Your company’s fans aren’t seeing your posts on Facebook. Yes, that’s correct. Your business page might have a large number of fans, but a recent study by analytics company PageLever suggests that only 3.5 percent of them see what you post.
It’s a disturbing number for businesses that rely on social media to help spur sales and better communicate with customers. So how do you fix it?
It comes down to your page’s EdgeRank, an algorithm employed by the social network. It filters posts by things that people find interesting and ranks them. The more users interact with a person or a page, the more likely that person or page will appear as his or her “Top New Story,” or until recently, the “News Feed.”
Why it is so important? Facebook says its average user is connected to 80 community pages, groups, and events, and spends an average of 15 hours a month on the social network. That’s a lot of opportunities for businesses to make impressions on customers.
So how can you be sure your company’s page isn’t underperforming? Here are some tips from social media expert Brian Carter, chief executive of The Carter Group and author of The Like Economy: How Businesses Make Money With Facebook.
Have a plan: You must have one that fits with your business goals. You need to ask yourself why your company needs a fan page and what do you want to get out of it.
To increase your EdgeRank, you must post regularly, Carter said. It is suggested that you post daily and at varying times of day. To really get traction, you should post four to five times a day with different content.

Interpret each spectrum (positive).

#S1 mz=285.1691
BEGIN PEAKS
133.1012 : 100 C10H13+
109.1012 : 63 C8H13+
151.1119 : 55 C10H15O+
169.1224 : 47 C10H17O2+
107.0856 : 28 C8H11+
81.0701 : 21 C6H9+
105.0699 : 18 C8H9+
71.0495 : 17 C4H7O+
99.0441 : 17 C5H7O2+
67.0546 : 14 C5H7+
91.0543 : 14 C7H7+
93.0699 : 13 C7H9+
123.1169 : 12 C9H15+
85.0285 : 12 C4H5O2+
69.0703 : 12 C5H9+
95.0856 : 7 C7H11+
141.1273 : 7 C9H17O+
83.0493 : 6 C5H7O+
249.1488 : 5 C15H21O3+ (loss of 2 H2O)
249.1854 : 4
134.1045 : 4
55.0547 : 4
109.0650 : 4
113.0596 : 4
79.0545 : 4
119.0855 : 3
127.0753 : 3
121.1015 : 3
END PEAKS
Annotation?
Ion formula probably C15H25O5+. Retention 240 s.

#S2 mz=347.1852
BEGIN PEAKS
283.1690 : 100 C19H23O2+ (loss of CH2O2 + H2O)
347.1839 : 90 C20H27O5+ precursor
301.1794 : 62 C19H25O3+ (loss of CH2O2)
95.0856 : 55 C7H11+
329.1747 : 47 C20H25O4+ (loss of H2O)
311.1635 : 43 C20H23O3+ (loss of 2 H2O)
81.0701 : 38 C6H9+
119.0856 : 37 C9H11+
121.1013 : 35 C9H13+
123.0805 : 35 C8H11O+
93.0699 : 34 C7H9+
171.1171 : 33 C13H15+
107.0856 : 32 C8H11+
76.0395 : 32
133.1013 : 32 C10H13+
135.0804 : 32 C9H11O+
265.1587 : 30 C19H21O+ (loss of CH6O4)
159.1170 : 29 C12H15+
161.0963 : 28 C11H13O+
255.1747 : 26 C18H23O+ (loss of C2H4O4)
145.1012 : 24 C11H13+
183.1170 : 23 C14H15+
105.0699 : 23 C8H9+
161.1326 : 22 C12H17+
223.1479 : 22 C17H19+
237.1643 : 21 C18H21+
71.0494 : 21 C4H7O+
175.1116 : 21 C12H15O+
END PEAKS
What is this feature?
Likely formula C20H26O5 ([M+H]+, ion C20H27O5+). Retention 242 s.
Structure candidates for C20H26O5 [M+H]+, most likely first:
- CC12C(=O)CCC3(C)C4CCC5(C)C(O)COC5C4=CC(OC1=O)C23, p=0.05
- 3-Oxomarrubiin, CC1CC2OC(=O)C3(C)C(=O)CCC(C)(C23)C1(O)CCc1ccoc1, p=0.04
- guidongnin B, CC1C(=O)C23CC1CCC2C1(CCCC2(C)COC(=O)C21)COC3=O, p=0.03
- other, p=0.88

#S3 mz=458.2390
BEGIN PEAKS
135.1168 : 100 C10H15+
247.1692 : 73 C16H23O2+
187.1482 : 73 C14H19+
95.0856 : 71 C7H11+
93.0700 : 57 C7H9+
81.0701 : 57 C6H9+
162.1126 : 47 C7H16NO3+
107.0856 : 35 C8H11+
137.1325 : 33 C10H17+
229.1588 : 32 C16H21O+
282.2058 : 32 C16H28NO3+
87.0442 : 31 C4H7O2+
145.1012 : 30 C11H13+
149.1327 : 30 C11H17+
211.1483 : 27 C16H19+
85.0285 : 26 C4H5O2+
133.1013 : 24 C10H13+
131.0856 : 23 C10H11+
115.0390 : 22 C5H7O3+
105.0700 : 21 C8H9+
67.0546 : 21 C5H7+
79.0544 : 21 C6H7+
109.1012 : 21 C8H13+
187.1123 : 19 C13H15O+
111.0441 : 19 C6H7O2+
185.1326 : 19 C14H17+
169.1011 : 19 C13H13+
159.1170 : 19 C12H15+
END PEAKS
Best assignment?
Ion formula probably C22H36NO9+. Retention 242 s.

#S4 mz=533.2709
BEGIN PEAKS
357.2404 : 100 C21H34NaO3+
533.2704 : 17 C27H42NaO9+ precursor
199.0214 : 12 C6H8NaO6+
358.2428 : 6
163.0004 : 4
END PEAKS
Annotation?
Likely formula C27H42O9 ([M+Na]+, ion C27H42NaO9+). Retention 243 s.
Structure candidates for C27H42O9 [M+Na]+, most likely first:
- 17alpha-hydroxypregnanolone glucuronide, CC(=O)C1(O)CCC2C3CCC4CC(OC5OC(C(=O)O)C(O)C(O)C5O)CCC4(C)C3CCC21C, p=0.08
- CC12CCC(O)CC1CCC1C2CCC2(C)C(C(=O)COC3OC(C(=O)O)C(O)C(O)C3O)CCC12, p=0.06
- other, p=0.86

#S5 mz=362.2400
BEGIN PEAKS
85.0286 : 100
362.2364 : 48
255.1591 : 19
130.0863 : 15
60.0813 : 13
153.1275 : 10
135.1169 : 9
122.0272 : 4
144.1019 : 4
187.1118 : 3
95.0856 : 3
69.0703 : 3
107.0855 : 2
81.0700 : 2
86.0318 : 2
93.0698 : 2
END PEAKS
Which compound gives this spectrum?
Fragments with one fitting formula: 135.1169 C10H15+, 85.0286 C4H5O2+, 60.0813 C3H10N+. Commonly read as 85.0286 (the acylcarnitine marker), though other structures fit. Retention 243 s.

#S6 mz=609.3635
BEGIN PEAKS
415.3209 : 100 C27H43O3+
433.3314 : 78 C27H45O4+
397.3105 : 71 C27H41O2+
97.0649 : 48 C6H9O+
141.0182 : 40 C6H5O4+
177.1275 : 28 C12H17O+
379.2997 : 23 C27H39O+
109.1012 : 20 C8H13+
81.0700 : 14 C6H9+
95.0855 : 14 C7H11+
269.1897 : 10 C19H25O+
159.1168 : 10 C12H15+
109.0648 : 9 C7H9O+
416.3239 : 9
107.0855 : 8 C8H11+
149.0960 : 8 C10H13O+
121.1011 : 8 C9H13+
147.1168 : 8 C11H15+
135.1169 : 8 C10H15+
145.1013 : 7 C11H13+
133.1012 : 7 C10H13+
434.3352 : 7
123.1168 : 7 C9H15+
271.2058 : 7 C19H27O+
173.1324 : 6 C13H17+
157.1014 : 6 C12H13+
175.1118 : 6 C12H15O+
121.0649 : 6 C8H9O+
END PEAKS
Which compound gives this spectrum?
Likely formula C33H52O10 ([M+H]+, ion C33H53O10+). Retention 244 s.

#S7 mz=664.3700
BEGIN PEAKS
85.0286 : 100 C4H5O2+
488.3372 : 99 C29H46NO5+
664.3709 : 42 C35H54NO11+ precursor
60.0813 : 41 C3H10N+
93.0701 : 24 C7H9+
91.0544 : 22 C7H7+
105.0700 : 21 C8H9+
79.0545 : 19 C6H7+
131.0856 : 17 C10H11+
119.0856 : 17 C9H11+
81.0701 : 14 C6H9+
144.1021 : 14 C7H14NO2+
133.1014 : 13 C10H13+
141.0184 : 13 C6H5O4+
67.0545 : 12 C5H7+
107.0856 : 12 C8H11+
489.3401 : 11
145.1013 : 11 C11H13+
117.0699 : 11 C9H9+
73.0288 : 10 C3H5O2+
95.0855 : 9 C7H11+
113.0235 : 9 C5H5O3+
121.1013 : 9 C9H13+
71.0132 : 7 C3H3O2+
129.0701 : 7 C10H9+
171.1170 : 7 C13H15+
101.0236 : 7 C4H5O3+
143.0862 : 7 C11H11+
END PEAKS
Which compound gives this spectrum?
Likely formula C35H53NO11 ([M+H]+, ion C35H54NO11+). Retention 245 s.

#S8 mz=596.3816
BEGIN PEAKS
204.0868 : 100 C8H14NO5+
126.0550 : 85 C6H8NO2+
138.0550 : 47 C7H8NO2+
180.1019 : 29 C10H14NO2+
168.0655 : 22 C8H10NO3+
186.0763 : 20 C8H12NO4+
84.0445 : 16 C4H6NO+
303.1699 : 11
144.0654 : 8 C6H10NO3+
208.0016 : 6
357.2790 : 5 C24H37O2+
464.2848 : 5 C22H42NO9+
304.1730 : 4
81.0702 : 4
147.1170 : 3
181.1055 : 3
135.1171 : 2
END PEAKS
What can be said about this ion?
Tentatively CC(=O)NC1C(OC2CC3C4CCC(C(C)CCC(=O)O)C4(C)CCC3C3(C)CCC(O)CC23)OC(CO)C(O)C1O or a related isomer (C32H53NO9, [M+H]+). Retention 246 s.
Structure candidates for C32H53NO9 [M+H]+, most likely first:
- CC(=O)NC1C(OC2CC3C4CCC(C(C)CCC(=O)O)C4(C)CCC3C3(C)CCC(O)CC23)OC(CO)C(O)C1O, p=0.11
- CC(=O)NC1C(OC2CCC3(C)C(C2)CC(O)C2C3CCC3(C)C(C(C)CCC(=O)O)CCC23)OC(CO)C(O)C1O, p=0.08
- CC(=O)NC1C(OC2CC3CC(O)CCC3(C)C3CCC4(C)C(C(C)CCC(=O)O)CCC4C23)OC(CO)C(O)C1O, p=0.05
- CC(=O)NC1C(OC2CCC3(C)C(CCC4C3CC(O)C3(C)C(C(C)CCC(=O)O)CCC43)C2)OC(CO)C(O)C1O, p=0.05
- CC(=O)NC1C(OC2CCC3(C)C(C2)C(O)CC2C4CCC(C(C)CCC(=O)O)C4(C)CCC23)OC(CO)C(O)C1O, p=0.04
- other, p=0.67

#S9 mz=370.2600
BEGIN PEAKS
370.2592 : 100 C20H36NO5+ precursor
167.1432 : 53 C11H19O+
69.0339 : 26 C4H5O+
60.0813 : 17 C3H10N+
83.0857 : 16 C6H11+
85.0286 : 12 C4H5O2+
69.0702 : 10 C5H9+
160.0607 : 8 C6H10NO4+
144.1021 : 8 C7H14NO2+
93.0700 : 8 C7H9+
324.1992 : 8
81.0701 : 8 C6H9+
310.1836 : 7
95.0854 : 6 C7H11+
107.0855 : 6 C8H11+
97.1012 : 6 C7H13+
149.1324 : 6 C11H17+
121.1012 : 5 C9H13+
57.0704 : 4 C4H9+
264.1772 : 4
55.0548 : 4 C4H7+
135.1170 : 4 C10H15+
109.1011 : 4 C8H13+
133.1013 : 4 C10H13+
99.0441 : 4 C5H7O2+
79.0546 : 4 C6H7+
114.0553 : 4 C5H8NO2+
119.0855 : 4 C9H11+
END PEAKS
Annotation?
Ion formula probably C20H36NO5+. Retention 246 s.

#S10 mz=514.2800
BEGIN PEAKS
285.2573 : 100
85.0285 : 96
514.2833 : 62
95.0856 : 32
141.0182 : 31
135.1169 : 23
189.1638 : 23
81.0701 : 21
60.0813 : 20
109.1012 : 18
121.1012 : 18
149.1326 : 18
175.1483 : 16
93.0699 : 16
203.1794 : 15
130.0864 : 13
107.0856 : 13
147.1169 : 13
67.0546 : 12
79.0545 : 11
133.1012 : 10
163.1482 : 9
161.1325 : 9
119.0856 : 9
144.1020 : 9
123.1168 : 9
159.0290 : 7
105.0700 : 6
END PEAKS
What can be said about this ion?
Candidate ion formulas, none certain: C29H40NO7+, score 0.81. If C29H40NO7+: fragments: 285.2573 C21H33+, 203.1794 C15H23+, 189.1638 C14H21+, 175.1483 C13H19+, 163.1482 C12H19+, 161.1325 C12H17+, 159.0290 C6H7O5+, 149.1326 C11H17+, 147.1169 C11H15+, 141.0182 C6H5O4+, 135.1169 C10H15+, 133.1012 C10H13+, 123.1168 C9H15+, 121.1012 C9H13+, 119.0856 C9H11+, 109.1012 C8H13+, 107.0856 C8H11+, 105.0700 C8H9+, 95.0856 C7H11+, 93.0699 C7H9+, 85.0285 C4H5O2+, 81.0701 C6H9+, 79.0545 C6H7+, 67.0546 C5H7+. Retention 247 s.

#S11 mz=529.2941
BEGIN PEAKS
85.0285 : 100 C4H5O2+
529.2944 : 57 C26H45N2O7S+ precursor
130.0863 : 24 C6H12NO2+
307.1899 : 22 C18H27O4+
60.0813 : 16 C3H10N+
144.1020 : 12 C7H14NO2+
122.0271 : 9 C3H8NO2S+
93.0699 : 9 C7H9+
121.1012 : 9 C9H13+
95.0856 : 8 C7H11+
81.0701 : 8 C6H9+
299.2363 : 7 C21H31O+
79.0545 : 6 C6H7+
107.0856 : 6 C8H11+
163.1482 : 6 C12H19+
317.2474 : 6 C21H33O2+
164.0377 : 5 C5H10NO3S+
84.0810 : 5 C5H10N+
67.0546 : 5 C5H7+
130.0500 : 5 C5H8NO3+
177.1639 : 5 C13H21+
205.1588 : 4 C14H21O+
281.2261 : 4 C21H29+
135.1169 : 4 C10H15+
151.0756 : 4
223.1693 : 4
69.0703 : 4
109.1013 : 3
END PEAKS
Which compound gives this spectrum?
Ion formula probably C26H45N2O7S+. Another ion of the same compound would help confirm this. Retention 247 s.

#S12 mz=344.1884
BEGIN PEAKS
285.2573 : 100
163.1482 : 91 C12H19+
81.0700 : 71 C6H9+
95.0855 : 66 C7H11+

Also, people are more likely to respond when photos and video are posted. The more you post as a business and the more people “like” your posts, the more probable it is that people will see your posts.
Be authentic: Many Facebook users have less-than-positive notions about what will happen if they “like” your page. A June 2011 survey by email marketer ExactTarget suggested that more than half of users expect to be bombarded with messages or ads, and 30 percent expect to hear nothing from your brand.
To counter those fears, ensure that 90 percent of your posts aren’t about selling products, Carter said.
Remember that the word “social” is part of social media: Put yourself in your fans’ shoes. What sorts of things would they like to hear about from your company? Be honest with yourself. This is where knowing and understanding your customers becomes imperative.
Every post should have a call to action: You should move your fans to do something such as “like” the post, share it or go to your Web site. More than 50 percent of your fans expect to gain access to exclusive content or receive discounts or promotions. Give them a reason to interact with your brand.
Build your fan page to be like your fans: Your fan page is selling an ideal. You must build your fan page around what your fans’ lives look like using your services or products.
There are some commonalities among great fan pages, Carter said. They have well-written info and landing pages, great interaction through responding to comments, and they use multimedia.
A group is free and allows for interaction; Facebook ads, meanwhile, are targeted and allow you to select from a host of identifiers beyond gender and location. They are reasonably priced and should run a minimum of 30 days. Try various ads and mix it up.
Any kind of business, as long as it has a plan and invests some time, can effectively use Facebook to reach and interact with its customers.
This post was originally published in the Lexington Herald-Leader on Monday, October 31, 2011.